Verse is bursting out all over the Rogue Valley — in libraries, book shops and other local businesses — in honor of National Poetry Month in April.
The annual tradition opens avenues of expression for a wide range of poets and poetry lovers, from established poets to inspired scribblers to those who want to read a favorite stanza from childhood, says Amy Blossom, branch manager of the Ashland library.
The library will hold a public reading at1 p.m. Sunday, April 15, at 410 Siskiyou Blvd. To sign up, call Blossom at 541-774-6987.
"It's about celebrating poetry in our valley," says Blossom. "And it can bring a lot of surprises and pleasure to people. A lot of young people come and a lot of established poets."
The Medford library will hold its "Poetry and Pie" reading from 2 to 4 p.m. Saturday, April 14, in the large community meeting room. There's no sign up necessary but there will be plenty of pie — as long as you stand up and read verse, says Carol Brockfield, chairwoman of the Rogue Valley chapter of the Oregon Poetry Association.
"It's for anyone who comes, published poet or bring your own poems or read Shel Silverstein or recite something your mother used to read to you," says Brockfield. "Once we had a motorcyclist come in and want the pie, but we said he'd have to read a poem first, so we gave him a poem, he read it, got his pie, ate it and then put his helmet back on and left."
The event allows participants to associate with other poets and get some exposure, Brockfield says. It attracts many who write but don't get out a lot and appreciate a chance to read their work in public.
Established poets will read a favorite work by another poet at the Medford event. They include Amy Miller, Dave Harvey, Dewell Byrd, Angela Decker, Brockfield, Charlotte Abernathy, Amy MacClennan, Liz Robinson and Sally Ehrman.
The local OPA chapter offers monthly workshops aimed at improving poetry writing and appreciation skills, said Brockfield. She can be reached at email@example.com. She encourages residents to join in "Poem in Your Pocket" Day, April 26, by posting verses in public places, writing lines on your business card, texting poems to friends or on blogs, and passing out poems on the street.
Widely published poets Jonah Bornstein, Angela Decker and Richard Lehnert will read on Monday, April 2, the first of five days of readings throughout April at Bloomsbury Books, 290 E. Main St., Ashland. All are at 7 p.m. and are free.
Bornstein describes the labor of penning poetry: "When writing on the page, I mumble the words, trying to find the rhythm, the entrance into the truth of the specific poem. When I read publicly or hear someone else read aloud, if the rhythms, the ideas, and the metaphors are in sync, the poem reverberates in the mind and in the body. In that way, poetry is healing, just as music can be. I believe great poetry reverberates in our cells, activating them, at least temporarily."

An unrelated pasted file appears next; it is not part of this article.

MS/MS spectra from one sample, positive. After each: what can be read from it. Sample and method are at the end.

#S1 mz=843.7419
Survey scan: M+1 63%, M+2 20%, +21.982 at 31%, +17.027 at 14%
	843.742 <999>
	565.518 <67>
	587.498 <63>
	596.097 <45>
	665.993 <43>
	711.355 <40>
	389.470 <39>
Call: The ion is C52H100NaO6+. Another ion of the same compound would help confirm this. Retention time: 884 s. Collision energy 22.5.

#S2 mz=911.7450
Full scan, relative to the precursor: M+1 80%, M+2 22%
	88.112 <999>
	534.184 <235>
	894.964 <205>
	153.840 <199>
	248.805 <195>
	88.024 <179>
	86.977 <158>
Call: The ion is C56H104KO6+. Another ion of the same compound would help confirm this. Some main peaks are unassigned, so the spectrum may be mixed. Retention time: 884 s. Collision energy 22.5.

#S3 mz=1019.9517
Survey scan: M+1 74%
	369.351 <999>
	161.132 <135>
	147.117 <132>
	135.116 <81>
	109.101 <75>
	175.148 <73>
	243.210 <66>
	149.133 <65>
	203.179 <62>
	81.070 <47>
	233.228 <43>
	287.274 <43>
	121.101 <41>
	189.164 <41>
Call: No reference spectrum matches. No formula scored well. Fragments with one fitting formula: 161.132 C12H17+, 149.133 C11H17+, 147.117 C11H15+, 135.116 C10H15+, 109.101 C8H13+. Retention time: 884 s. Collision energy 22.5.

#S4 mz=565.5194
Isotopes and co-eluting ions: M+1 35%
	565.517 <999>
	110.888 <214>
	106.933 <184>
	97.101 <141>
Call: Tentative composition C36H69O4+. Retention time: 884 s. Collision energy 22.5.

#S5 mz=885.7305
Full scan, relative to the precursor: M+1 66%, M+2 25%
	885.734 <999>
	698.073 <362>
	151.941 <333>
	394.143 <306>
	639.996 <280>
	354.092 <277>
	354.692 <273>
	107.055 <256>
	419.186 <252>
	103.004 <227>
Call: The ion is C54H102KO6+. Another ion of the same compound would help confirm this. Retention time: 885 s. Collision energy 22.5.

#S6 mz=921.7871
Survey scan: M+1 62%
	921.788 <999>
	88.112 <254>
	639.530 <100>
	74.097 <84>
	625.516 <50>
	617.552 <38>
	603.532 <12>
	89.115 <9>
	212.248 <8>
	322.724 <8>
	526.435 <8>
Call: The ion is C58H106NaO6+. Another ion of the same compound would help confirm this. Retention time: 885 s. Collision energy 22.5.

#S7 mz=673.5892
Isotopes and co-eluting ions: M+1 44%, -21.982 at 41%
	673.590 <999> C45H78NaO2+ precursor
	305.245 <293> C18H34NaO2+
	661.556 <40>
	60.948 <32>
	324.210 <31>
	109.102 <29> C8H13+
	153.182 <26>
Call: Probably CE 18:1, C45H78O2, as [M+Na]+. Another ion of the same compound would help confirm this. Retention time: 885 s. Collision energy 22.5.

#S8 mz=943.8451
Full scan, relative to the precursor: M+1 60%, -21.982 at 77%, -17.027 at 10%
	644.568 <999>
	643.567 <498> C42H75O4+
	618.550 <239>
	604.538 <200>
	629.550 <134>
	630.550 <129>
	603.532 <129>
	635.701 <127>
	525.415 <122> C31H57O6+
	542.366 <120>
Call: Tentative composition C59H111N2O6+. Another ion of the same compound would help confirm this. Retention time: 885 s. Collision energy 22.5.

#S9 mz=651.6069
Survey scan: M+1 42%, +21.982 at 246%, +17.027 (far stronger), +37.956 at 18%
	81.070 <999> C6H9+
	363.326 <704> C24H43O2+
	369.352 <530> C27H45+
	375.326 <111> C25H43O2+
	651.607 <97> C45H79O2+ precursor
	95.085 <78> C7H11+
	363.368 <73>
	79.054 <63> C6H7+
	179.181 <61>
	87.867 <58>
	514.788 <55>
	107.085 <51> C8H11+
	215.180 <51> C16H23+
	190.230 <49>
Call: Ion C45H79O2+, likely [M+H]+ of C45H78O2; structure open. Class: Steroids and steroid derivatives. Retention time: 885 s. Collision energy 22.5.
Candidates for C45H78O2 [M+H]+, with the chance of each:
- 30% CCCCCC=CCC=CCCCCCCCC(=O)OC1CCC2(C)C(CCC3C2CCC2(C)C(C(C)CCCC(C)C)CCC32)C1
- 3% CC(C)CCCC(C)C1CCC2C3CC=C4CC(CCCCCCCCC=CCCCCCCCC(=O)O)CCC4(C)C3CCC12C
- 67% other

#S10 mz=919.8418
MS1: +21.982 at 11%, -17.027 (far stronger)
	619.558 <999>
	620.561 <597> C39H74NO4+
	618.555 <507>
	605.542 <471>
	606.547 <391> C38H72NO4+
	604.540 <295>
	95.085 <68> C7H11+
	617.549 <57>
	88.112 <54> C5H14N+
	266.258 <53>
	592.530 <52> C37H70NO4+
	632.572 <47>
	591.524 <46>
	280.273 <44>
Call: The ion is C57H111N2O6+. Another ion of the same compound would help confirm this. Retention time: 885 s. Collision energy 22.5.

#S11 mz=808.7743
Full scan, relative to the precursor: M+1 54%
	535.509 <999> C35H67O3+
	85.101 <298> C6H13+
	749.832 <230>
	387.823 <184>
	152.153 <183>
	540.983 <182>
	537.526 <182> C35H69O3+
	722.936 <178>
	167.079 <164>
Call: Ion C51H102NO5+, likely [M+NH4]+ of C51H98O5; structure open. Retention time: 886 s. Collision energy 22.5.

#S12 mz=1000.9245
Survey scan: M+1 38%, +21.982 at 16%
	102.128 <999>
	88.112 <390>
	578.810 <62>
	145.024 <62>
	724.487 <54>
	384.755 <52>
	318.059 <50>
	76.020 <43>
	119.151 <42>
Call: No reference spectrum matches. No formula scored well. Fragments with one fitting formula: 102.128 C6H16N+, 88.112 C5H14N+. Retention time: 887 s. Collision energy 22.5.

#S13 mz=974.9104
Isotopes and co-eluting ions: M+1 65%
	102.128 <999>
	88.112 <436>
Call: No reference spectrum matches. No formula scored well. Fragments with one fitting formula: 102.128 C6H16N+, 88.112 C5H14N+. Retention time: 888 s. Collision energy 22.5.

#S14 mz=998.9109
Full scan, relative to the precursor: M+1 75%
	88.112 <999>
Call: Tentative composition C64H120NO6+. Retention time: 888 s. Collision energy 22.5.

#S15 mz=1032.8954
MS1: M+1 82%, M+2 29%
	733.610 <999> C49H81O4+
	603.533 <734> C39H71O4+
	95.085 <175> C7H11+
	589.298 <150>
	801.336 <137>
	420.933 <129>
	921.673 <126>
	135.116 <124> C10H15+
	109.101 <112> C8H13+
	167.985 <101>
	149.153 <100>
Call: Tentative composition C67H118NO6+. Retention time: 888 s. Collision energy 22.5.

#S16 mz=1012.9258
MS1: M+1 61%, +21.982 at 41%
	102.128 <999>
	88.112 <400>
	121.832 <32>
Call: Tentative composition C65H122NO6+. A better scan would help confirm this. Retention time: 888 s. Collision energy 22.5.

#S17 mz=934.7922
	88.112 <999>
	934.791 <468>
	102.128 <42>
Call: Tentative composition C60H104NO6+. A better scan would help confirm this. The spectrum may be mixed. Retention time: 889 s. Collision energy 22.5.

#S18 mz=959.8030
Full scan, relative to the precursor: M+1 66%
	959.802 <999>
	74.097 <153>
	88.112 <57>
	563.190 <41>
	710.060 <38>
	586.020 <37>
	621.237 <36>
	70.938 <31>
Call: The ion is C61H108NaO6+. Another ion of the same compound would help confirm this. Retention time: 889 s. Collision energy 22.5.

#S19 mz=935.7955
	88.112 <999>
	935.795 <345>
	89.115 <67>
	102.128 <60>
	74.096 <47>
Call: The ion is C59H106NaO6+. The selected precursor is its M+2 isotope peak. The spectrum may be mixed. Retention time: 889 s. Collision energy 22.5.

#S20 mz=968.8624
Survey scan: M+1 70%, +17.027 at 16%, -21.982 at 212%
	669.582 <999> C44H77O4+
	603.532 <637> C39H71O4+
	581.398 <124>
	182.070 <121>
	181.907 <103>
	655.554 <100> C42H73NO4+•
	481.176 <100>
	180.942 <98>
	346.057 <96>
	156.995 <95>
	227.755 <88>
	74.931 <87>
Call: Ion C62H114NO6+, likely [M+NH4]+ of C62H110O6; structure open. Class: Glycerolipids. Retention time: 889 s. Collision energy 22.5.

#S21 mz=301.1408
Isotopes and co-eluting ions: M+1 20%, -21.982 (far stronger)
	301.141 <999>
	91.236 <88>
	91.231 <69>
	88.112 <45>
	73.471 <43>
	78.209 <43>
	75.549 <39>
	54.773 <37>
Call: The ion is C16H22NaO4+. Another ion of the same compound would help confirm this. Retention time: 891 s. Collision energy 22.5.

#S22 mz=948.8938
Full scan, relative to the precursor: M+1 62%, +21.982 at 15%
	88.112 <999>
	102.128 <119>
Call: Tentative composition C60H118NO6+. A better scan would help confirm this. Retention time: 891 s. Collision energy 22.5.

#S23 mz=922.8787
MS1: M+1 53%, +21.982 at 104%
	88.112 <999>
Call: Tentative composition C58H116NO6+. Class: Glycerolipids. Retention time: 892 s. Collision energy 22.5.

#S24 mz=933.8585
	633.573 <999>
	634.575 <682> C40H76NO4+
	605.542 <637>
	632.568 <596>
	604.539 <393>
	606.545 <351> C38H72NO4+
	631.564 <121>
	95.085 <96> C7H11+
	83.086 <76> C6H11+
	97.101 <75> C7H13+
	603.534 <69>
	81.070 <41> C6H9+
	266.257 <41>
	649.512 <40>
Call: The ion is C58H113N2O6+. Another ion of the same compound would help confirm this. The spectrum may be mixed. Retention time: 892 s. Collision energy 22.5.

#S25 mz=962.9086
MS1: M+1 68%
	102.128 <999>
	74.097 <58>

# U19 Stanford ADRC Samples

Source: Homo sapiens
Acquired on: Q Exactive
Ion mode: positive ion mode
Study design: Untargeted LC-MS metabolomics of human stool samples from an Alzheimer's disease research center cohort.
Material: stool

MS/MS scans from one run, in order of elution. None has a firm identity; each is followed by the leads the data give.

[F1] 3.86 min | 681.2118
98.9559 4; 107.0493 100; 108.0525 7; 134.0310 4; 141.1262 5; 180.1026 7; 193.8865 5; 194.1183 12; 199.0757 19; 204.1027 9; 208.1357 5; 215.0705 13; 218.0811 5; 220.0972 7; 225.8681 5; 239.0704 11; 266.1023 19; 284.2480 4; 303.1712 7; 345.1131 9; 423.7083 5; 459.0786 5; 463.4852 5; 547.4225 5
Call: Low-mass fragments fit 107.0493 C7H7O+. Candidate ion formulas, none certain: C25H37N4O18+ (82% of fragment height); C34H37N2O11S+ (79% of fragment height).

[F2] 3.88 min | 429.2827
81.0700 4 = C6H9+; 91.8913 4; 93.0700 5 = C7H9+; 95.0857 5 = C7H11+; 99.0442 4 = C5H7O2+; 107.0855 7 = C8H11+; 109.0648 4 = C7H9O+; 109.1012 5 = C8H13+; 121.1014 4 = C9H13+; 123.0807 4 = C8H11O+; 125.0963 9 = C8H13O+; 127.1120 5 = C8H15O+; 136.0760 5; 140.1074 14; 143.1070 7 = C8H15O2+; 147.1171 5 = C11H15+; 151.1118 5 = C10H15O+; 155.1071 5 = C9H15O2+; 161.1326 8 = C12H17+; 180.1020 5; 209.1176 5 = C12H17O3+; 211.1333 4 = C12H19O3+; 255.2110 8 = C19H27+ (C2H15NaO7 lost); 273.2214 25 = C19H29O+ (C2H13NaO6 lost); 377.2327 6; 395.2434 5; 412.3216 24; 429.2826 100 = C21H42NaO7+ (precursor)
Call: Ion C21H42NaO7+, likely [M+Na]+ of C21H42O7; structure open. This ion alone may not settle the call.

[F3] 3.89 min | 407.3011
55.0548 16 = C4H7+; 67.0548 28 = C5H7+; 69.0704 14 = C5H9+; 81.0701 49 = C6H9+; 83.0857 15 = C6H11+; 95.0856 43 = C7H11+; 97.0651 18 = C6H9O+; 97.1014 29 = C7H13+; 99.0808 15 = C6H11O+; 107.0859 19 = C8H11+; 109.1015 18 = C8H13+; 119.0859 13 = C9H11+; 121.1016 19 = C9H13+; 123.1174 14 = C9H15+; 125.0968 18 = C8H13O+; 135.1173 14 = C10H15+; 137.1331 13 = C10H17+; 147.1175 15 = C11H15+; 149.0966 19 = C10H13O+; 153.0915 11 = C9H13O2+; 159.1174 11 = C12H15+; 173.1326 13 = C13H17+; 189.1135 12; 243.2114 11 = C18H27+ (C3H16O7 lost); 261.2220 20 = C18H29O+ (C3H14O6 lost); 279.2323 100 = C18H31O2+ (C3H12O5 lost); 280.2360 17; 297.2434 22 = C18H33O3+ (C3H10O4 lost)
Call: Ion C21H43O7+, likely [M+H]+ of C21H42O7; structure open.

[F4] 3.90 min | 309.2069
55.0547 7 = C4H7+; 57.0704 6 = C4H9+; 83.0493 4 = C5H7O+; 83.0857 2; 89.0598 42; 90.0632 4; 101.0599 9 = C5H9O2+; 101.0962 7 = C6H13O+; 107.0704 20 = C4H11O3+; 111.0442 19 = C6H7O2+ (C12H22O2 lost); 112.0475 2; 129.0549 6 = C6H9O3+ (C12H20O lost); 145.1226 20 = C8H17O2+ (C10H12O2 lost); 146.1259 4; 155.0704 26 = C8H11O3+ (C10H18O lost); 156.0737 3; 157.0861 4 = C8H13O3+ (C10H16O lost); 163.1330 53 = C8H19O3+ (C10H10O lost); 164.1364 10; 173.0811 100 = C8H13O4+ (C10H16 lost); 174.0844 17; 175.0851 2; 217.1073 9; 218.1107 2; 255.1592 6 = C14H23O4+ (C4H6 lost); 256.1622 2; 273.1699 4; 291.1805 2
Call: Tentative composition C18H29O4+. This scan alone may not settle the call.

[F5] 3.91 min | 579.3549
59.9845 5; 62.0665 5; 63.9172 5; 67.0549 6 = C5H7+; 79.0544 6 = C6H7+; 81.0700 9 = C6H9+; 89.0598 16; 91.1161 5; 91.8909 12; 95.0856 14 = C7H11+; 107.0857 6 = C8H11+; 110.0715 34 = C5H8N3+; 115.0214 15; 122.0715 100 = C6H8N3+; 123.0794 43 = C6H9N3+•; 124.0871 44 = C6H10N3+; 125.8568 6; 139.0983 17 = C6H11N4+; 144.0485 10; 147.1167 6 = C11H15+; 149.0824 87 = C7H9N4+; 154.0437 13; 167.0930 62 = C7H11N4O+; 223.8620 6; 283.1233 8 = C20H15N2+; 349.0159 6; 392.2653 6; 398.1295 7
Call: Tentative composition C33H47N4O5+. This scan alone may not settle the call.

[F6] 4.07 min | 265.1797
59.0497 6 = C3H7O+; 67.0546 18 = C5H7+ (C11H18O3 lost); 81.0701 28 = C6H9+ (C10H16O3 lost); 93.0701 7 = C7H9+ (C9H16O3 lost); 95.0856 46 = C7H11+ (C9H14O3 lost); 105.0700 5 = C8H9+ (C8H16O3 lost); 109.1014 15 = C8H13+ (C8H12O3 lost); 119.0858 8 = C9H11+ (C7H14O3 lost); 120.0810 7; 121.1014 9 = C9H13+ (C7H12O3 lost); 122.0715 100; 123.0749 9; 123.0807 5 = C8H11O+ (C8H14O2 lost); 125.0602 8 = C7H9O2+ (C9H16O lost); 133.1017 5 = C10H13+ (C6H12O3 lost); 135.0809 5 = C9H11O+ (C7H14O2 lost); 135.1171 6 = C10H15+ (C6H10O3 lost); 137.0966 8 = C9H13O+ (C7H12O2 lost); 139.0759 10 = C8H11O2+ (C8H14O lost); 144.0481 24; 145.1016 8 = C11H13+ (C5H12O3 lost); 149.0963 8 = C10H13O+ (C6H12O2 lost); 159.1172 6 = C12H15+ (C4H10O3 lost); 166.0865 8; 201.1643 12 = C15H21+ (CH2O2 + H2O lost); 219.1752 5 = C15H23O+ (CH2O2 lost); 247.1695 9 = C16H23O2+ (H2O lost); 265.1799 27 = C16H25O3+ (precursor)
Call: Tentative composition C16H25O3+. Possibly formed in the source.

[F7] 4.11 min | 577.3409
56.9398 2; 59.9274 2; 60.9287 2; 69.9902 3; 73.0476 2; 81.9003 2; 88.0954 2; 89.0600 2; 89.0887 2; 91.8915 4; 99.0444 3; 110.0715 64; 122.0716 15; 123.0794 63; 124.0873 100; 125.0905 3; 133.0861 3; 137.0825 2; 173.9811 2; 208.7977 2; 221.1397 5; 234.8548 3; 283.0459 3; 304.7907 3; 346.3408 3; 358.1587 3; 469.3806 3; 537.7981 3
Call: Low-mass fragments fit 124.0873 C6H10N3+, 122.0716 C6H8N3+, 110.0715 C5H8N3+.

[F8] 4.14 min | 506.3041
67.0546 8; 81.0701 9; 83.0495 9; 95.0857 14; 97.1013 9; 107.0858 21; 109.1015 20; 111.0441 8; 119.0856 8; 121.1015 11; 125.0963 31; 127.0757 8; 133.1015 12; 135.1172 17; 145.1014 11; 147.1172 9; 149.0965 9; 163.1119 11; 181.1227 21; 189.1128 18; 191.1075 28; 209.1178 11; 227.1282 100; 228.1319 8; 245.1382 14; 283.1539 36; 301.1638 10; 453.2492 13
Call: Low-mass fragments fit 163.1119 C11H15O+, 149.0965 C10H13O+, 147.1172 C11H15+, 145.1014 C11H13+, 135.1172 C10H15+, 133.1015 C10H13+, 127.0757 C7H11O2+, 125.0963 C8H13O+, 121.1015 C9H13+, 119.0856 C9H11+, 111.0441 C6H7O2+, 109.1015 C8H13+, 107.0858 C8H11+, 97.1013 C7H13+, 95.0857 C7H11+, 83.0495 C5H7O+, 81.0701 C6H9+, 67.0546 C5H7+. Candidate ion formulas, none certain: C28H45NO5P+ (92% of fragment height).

Decker, a columnist and freelance journalist for the Ashland Daily Tidings, has published verse in the Comstock Review, Hip Mama, the Jefferson Monthly and other reviews. Lehnert's work has been published in many reviews and in two books, "A Short History of the Usual," released in 2003, and "The Only Empty Place," which is forthcoming.
On Monday, April 9, the "High Desert Poetry Cell" from Bend will read at Bloomsbury. John Martin, Don Kunz, Peter Lovering, Larry Jacobs and John Kvapil have written "The Guy's Big Book of Poetry" and "The Guy's Home Relationship Maintenance & Improvement Poetry Manual."
Steve Dieffenbacher, a copy editor and page designer with the Mail Tribune, will read from his recently published, full-length poetry collection, "The Sky is a Bird of Sorrow," at Bloomsbury on Thursday, April 12. Oregon Poet Laureate Paulann Petersen writes on the book jacket, "Brimming with stunning tropes, alive with liquid music, Dieffenbacher's poems carry '... the mute undertow of another earth.' "
Also, Chris Anderson will read from his work "The Next Thing Always Belongs." The collection of poems seeks the hidden connections beneath randomness and loss and "the mystery that keeps interrupting our lives," says Bornstein, an organizer of the Bloomsbury event.
On Monday, April 23, Lisa Steinman and Jim Shugrue will read from their works at Bloomsbury. Steinman is author of five collections of poems, including "Carslaw's Sequences," and three books about poetry. Shugrue is the author of three chapbooks and has received a fellowship from the Oregon Arts Commission and an Open Voice Award. He and Steinman, his wife, co-edit the poetry magazine Hubbub.
Donna Emerson and Ron Thomas will read on Monday, April 30, at Bloomsbury. Emerson is a Santa Rosa Junior College instructor and clinical social worker who has had three chapbooks published, including her latest, "Wild Mercy." Ron Thomas is author of the chapbook "Approaching Shore."
Illahe Studios and Gallery in Ashland will stage "Performance Poetry with Michael Holstein" at 3 p.m. on Saturday, April 14, at the gallery, 215 Fourth St. On Thursday, April 19, the gallery will hold "Poetry in the Neighborhood" from 7 to 8:30 p.m. The evening will feature readings by Carter McKenzie, Kylan Rice and Anita Sullivan. Cost is $5.
The Downtowne Coffeehouse in Talent holds open mic poetry readings every second Thursday evening, with April 12 being its award ceremony for the best poem read in the past year.